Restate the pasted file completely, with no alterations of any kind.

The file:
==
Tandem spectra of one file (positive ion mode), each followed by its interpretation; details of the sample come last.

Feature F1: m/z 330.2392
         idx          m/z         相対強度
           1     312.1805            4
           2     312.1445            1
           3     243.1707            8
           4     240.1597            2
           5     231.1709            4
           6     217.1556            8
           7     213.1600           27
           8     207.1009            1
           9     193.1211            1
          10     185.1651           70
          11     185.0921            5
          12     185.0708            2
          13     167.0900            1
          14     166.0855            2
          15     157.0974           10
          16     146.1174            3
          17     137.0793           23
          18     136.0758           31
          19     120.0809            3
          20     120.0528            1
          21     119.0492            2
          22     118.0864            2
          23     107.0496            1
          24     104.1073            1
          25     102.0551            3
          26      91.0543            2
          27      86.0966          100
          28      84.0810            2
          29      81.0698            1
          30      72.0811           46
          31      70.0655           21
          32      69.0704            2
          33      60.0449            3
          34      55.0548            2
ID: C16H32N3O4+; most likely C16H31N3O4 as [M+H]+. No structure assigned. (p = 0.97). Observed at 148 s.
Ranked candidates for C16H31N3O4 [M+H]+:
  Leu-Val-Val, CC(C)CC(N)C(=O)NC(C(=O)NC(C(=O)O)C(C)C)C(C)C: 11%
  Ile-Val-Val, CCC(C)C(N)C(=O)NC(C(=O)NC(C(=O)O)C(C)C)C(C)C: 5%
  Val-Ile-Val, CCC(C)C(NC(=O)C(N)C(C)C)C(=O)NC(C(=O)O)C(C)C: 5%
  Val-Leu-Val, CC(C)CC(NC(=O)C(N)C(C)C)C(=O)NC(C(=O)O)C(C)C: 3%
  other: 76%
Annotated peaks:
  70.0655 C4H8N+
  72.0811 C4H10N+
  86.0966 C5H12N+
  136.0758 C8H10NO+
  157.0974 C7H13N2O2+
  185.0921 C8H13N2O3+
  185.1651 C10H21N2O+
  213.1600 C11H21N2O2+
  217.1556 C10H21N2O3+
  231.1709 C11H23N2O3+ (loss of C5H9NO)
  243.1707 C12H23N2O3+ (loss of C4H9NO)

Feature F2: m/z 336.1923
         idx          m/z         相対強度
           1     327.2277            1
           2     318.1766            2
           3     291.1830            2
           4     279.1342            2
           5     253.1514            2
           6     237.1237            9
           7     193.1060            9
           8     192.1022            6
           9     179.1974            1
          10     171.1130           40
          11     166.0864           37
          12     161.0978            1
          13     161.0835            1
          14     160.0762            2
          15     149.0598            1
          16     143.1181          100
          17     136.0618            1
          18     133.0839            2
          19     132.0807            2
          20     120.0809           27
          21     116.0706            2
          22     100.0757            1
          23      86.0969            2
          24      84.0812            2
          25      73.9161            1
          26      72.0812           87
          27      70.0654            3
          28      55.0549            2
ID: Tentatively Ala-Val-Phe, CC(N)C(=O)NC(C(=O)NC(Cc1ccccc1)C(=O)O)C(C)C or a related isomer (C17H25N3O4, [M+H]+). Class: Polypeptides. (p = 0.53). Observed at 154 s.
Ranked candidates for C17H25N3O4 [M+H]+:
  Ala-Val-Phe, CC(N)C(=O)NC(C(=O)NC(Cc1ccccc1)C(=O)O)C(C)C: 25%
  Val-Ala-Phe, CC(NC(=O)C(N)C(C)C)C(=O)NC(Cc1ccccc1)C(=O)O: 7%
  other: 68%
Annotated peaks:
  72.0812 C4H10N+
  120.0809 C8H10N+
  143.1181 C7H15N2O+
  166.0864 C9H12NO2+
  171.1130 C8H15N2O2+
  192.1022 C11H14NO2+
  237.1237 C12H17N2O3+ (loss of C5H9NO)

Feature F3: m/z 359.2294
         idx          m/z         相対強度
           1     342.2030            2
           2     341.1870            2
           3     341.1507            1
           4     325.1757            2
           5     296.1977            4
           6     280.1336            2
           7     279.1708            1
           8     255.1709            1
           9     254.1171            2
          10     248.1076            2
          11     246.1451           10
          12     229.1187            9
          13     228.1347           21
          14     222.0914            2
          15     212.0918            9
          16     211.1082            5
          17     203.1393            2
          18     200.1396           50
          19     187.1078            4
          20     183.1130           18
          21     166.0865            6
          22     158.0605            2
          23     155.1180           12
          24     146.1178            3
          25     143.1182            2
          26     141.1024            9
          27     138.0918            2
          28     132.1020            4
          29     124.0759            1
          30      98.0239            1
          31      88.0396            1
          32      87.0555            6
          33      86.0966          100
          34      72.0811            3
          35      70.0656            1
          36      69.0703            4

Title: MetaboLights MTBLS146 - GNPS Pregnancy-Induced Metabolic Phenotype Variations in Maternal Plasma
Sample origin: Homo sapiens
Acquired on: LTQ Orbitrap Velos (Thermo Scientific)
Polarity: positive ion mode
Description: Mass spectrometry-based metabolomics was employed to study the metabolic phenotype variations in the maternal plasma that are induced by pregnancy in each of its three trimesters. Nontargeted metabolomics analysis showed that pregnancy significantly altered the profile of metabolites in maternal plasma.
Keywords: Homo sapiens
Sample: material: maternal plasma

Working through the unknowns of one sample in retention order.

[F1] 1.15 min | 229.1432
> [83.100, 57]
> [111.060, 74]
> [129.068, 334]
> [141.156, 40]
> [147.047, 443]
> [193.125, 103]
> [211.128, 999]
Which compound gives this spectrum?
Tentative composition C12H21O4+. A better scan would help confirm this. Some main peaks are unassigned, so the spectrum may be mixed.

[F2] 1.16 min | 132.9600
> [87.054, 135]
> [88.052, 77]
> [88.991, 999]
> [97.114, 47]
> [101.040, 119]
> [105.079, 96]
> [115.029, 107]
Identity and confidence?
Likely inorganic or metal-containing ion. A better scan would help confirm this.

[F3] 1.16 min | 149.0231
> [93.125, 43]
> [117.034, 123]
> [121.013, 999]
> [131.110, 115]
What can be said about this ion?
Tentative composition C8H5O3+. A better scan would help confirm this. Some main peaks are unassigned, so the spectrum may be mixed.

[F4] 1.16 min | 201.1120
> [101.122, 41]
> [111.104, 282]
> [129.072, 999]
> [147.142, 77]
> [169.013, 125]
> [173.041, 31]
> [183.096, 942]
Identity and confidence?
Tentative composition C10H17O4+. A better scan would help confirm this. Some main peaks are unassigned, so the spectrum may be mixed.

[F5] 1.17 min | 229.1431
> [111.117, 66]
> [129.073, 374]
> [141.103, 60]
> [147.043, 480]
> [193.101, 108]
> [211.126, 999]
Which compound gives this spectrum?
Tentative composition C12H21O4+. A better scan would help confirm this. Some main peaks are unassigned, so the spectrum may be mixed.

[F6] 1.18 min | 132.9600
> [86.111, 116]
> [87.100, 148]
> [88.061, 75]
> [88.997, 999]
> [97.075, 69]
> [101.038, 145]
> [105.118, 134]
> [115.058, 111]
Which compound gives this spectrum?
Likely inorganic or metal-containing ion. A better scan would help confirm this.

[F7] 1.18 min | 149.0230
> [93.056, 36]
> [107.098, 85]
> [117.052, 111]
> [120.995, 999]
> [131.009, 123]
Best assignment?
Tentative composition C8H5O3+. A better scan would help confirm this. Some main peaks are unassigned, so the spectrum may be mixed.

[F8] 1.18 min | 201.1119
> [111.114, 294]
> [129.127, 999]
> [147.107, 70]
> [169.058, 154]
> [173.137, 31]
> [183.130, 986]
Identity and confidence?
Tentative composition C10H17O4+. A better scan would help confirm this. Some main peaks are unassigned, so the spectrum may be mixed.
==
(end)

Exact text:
Tandem spectra of one file (positive ion mode), each followed by its interpretation; details of the sample come last.

Feature F1: m/z 330.2392
         idx          m/z         相対強度
           1     312.1805            4
           2     312.1445            1
           3     243.1707            8
           4     240.1597            2
           5     231.1709            4
           6     217.1556            8
           7     213.1600           27
           8     207.1009            1
           9     193.1211            1
          10     185.1651           70
          11     185.0921            5
          12     185.0708            2
          13     167.0900            1
          14     166.0855            2
          15     157.0974           10
          16     146.1174            3
          17     137.0793           23
          18     136.0758           31
          19     120.0809            3
          20     120.0528            1
          21     119.0492            2
          22     118.0864            2
          23     107.0496            1
          24     104.1073            1
          25     102.0551            3
          26      91.0543            2
          27      86.0966          100
          28      84.0810            2
          29      81.0698            1
          30      72.0811           46
          31      70.0655           21
          32      69.0704            2
          33      60.0449            3
          34      55.0548            2
ID: C16H32N3O4+; most likely C16H31N3O4 as [M+H]+. No structure assigned. (p = 0.97). Observed at 148 s.
Ranked candidates for C16H31N3O4 [M+H]+:
  Leu-Val-Val, CC(C)CC(N)C(=O)NC(C(=O)NC(C(=O)O)C(C)C)C(C)C: 11%
  Ile-Val-Val, CCC(C)C(N)C(=O)NC(C(=O)NC(C(=O)O)C(C)C)C(C)C: 5%
  Val-Ile-Val, CCC(C)C(NC(=O)C(N)C(C)C)C(=O)NC(C(=O)O)C(C)C: 5%
  Val-Leu-Val, CC(C)CC(NC(=O)C(N)C(C)C)C(=O)NC(C(=O)O)C(C)C: 3%
  other: 76%
Annotated peaks:
  70.0655 C4H8N+
  72.0811 C4H10N+
  86.0966 C5H12N+
  136.0758 C8H10NO+
  157.0974 C7H13N2O2+
  185.0921 C8H13N2O3+
  185.1651 C10H21N2O+
  213.1600 C11H21N2O2+
  217.1556 C10H21N2O3+
  231.1709 C11H23N2O3+ (loss of C5H9NO)
  243.1707 C12H23N2O3+ (loss of C4H9NO)

Feature F2: m/z 336.1923
         idx          m/z         相対強度
           1     327.2277            1
           2     318.1766            2
           3     291.1830            2
           4     279.1342            2
           5     253.1514            2
           6     237.1237            9
           7     193.1060            9
           8     192.1022            6
           9     179.1974            1
          10     171.1130           40
          11     166.0864           37
          12     161.0978            1
          13     161.0835            1
          14     160.0762            2
          15     149.0598            1
          16     143.1181          100
          17     136.0618            1
          18     133.0839            2
          19     132.0807            2
          20     120.0809           27
          21     116.0706            2
          22     100.0757            1
          23      86.0969            2
          24      84.0812            2
          25      73.9161            1
          26      72.0812           87
          27      70.0654            3
          28      55.0549            2
ID: Tentatively Ala-Val-Phe, CC(N)C(=O)NC(C(=O)NC(Cc1ccccc1)C(=O)O)C(C)C or a related isomer (C17H25N3O4, [M+H]+). Class: Polypeptides. (p = 0.53). Observed at 154 s.
Ranked candidates for C17H25N3O4 [M+H]+:
  Ala-Val-Phe, CC(N)C(=O)NC(C(=O)NC(Cc1ccccc1)C(=O)O)C(C)C: 25%
  Val-Ala-Phe, CC(NC(=O)C(N)C(C)C)C(=O)NC(Cc1ccccc1)C(=O)O: 7%
  other: 68%
Annotated peaks:
  72.0812 C4H10N+
  120.0809 C8H10N+
  143.1181 C7H15N2O+
  166.0864 C9H12NO2+
  171.1130 C8H15N2O2+
  192.1022 C11H14NO2+
  237.1237 C12H17N2O3+ (loss of C5H9NO)

Feature F3: m/z 359.2294
         idx          m/z         相対強度
           1     342.2030            2
           2     341.1870            2
           3     341.1507            1
           4     325.1757            2
           5     296.1977            4
           6     280.1336            2
           7     279.1708            1
           8     255.1709            1
           9     254.1171            2
          10     248.1076            2
          11     246.1451           10
          12     229.1187            9
          13     228.1347           21
          14     222.0914            2
          15     212.0918            9
          16     211.1082            5
          17     203.1393            2
          18     200.1396           50
          19     187.1078            4
          20     183.1130           18
          21     166.0865            6
          22     158.0605            2
          23     155.1180           12
          24     146.1178            3
          25     143.1182            2
          26     141.1024            9
          27     138.0918            2
          28     132.1020            4
          29     124.0759            1
          30      98.0239            1
          31      88.0396            1
          32      87.0555            6
          33      86.0966          100
          34      72.0811            3
          35      70.0656            1
          36      69.0703            4

Title: MetaboLights MTBLS146 - GNPS Pregnancy-Induced Metabolic Phenotype Variations in Maternal Plasma
Sample origin: Homo sapiens
Acquired on: LTQ Orbitrap Velos (Thermo Scientific)
Polarity: positive ion mode
Description: Mass spectrometry-based metabolomics was employed to study the metabolic phenotype variations in the maternal plasma that are induced by pregnancy in each of its three trimesters. Nontargeted metabolomics analysis showed that pregnancy significantly altered the profile of metabolites in maternal plasma.
Keywords: Homo sapiens
Sample: material: maternal plasma

Working through the unknowns of one sample in retention order.

[F1] 1.15 min | 229.1432
> [83.100, 57]
> [111.060, 74]
> [129.068, 334]
> [141.156, 40]
> [147.047, 443]
> [193.125, 103]
> [211.128, 999]
Which compound gives this spectrum?
Tentative composition C12H21O4+. A better scan would help confirm this. Some main peaks are unassigned, so the spectrum may be mixed.

[F2] 1.16 min | 132.9600
> [87.054, 135]
> [88.052, 77]
> [88.991, 999]
> [97.114, 47]
> [101.040, 119]
> [105.079, 96]
> [115.029, 107]
Identity and confidence?
Likely inorganic or metal-containing ion. A better scan would help confirm this.

[F3] 1.16 min | 149.0231
> [93.125, 43]
> [117.034, 123]
> [121.013, 999]
> [131.110, 115]
What can be said about this ion?
Tentative composition C8H5O3+. A better scan would help confirm this. Some main peaks are unassigned, so the spectrum may be mixed.

[F4] 1.16 min | 201.1120
> [101.122, 41]
> [111.104, 282]
> [129.072, 999]
> [147.142, 77]
> [169.013, 125]
> [173.041, 31]
> [183.096, 942]
Identity and confidence?
Tentative composition C10H17O4+. A better scan would help confirm this. Some main peaks are unassigned, so the spectrum may be mixed.

[F5] 1.17 min | 229.1431
> [111.117, 66]
> [129.073, 374]
> [141.103, 60]
> [147.043, 480]
> [193.101, 108]
> [211.126, 999]
Which compound gives this spectrum?
Tentative composition C12H21O4+. A better scan would help confirm this. Some main peaks are unassigned, so the spectrum may be mixed.

[F6] 1.18 min | 132.9600
> [86.111, 116]
> [87.100, 148]
> [88.061, 75]
> [88.997, 999]
> [97.075, 69]
> [101.038, 145]
> [105.118, 134]
> [115.058, 111]
Which compound gives this spectrum?
Likely inorganic or metal-containing ion. A better scan would help confirm this.

[F7] 1.18 min | 149.0230
> [93.056, 36]
> [107.098, 85]
> [117.052, 111]
> [120.995, 999]
> [131.009, 123]
Best assignment?
Tentative composition C8H5O3+. A better scan would help confirm this. Some main peaks are unassigned, so the spectrum may be mixed.

[F8] 1.18 min | 201.1119
> [111.114, 294]
> [129.127, 999]
> [147.107, 70]
> [169.058, 154]
> [173.137, 31]
> [183.130, 986]
Identity and confidence?
Tentative composition C10H17O4+. A better scan would help confirm this. Some main peaks are unassigned, so the spectrum may be mixed.